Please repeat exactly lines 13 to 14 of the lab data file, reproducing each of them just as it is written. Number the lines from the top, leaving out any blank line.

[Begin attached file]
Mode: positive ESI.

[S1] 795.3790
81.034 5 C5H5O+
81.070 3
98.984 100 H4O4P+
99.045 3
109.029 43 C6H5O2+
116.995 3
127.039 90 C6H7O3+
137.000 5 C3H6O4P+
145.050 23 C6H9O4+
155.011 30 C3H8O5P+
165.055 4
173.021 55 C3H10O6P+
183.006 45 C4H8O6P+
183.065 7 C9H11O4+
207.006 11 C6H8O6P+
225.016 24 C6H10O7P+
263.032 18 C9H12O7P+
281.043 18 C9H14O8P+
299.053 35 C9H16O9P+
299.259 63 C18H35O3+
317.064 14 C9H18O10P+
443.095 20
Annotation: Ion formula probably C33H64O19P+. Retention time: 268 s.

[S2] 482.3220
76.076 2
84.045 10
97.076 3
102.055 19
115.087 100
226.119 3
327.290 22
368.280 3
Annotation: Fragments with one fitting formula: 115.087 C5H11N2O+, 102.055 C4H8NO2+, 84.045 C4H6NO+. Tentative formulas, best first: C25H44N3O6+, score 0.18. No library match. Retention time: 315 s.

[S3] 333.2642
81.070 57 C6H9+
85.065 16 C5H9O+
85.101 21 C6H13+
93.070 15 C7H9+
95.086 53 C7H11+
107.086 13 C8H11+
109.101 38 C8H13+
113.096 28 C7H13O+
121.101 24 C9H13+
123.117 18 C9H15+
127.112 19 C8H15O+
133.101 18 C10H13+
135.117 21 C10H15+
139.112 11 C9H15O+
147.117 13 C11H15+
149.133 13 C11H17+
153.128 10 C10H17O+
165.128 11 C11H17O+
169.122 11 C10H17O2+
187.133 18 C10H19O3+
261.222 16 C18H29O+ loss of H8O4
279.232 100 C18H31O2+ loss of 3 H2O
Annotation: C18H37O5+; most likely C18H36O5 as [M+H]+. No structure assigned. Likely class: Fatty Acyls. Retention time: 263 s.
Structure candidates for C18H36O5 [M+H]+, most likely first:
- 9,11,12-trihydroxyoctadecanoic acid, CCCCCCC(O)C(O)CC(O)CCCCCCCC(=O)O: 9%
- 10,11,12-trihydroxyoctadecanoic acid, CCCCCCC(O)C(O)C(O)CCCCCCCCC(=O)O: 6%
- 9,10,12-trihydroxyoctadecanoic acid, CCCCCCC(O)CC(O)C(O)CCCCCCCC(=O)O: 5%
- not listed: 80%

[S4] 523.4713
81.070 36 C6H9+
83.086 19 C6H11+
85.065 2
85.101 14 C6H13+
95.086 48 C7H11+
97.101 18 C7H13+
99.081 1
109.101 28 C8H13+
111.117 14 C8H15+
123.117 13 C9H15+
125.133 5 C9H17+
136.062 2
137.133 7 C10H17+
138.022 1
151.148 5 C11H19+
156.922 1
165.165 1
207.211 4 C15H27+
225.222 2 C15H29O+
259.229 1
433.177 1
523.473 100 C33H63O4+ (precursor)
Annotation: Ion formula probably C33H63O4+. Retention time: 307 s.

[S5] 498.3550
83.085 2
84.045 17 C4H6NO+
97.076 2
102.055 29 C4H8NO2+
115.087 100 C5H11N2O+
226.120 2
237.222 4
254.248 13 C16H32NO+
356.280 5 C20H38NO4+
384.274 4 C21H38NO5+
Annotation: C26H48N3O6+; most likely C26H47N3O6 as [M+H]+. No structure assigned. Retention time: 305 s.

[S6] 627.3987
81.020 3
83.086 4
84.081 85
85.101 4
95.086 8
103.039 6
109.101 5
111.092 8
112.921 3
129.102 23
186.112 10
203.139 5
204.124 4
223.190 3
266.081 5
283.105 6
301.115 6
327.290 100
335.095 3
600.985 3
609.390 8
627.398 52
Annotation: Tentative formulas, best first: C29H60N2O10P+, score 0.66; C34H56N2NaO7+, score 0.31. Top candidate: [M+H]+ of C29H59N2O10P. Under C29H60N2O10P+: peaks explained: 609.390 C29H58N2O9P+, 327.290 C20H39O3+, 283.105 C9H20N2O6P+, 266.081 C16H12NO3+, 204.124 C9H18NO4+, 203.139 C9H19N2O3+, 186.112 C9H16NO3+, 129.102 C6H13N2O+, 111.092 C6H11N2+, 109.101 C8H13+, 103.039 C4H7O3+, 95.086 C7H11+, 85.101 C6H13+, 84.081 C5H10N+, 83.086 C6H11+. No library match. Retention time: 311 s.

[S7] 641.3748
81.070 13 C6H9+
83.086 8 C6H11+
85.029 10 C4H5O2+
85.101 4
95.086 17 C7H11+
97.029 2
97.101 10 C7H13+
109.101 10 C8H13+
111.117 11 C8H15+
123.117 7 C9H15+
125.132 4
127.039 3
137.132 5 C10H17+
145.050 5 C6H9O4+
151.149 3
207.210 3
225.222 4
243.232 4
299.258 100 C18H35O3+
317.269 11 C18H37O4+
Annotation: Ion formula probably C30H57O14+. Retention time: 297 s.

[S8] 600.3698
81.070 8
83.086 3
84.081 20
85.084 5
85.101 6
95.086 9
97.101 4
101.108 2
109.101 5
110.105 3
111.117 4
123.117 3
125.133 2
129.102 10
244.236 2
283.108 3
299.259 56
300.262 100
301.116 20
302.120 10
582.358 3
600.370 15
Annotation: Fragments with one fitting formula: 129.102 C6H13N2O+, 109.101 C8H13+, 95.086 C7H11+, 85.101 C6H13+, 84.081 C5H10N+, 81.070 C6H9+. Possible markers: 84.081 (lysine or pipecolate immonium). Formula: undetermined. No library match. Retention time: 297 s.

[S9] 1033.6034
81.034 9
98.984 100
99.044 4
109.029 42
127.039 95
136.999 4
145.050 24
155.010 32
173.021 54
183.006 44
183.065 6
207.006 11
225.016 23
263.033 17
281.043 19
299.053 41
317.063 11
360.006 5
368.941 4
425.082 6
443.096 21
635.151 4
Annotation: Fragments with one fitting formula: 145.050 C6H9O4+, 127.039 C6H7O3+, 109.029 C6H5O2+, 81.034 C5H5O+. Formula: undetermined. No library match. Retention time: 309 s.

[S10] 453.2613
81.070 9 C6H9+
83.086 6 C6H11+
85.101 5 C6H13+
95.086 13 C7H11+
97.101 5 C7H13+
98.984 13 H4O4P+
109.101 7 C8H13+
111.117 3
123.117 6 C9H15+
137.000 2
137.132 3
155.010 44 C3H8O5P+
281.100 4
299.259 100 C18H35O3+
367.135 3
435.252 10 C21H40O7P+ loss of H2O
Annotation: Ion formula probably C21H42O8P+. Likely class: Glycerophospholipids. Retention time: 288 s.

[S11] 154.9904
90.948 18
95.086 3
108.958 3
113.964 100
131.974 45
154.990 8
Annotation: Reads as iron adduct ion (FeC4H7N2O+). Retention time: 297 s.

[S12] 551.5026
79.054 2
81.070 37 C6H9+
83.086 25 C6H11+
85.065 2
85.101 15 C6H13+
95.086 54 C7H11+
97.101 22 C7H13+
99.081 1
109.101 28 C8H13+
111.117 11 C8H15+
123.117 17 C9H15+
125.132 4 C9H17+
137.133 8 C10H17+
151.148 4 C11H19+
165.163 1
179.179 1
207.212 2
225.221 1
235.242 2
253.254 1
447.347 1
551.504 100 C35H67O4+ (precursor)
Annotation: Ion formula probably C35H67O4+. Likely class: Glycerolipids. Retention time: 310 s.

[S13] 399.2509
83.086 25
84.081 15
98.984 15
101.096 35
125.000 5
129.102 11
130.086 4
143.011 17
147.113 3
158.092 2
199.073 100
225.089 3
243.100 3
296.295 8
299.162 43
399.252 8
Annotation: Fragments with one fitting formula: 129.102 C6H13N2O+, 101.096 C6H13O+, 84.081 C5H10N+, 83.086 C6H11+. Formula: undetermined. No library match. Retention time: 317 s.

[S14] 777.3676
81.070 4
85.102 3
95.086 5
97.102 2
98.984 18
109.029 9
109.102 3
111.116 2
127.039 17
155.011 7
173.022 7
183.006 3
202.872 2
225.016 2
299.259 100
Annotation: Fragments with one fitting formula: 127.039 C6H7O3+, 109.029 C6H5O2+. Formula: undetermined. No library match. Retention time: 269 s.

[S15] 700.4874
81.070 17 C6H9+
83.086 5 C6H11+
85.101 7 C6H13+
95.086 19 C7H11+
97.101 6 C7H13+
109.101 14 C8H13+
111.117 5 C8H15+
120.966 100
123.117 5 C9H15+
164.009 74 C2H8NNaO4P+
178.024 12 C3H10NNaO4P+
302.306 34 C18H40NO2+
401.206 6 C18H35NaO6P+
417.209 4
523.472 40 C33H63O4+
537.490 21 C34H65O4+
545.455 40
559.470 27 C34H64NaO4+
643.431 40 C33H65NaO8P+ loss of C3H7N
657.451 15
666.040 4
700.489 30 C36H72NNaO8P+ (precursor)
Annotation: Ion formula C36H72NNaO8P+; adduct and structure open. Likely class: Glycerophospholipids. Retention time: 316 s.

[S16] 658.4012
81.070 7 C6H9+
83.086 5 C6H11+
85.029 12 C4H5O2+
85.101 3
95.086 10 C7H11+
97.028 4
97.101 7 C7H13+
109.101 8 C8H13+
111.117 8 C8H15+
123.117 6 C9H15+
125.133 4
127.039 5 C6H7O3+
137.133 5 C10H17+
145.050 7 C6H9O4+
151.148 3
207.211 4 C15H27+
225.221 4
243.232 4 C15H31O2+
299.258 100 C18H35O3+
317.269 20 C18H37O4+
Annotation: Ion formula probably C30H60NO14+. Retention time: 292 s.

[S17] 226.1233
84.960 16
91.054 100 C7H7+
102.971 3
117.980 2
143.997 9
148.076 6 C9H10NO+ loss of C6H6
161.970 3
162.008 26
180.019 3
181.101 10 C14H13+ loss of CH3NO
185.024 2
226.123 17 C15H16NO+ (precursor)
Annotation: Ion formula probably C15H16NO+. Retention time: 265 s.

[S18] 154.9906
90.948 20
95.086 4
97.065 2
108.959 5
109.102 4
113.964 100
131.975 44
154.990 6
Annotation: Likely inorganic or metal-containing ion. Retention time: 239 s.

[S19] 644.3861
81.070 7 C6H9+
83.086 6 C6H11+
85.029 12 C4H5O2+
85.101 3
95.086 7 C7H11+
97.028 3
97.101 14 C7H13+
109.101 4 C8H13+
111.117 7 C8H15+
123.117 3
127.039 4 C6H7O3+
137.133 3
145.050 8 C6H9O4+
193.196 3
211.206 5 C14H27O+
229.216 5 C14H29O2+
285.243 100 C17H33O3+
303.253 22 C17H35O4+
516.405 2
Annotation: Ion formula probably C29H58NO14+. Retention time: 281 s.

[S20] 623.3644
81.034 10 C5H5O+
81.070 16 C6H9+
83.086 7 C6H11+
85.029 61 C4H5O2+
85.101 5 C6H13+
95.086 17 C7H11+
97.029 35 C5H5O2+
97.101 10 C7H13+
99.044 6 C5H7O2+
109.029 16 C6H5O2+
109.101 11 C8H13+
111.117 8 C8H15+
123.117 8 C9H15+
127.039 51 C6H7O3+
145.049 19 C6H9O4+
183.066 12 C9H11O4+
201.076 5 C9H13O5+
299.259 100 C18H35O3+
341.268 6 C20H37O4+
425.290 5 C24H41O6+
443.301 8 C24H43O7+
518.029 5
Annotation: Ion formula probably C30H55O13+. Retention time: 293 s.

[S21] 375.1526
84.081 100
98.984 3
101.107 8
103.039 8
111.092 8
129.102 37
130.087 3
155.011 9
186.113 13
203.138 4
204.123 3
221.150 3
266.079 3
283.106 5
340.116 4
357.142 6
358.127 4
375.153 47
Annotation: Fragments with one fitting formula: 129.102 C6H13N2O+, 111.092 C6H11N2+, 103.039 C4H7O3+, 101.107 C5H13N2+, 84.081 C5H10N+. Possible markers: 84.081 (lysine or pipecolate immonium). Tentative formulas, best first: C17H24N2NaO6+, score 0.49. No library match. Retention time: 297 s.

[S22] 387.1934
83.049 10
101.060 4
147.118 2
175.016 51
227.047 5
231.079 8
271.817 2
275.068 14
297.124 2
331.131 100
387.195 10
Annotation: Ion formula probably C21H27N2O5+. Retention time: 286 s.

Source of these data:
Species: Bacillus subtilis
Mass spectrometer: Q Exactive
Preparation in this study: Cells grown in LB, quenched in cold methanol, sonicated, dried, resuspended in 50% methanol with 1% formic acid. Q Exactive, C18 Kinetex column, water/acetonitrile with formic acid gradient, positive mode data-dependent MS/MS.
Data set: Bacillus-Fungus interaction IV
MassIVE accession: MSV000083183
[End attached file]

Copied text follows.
165.055 4
173.021 55 C3H10O6P+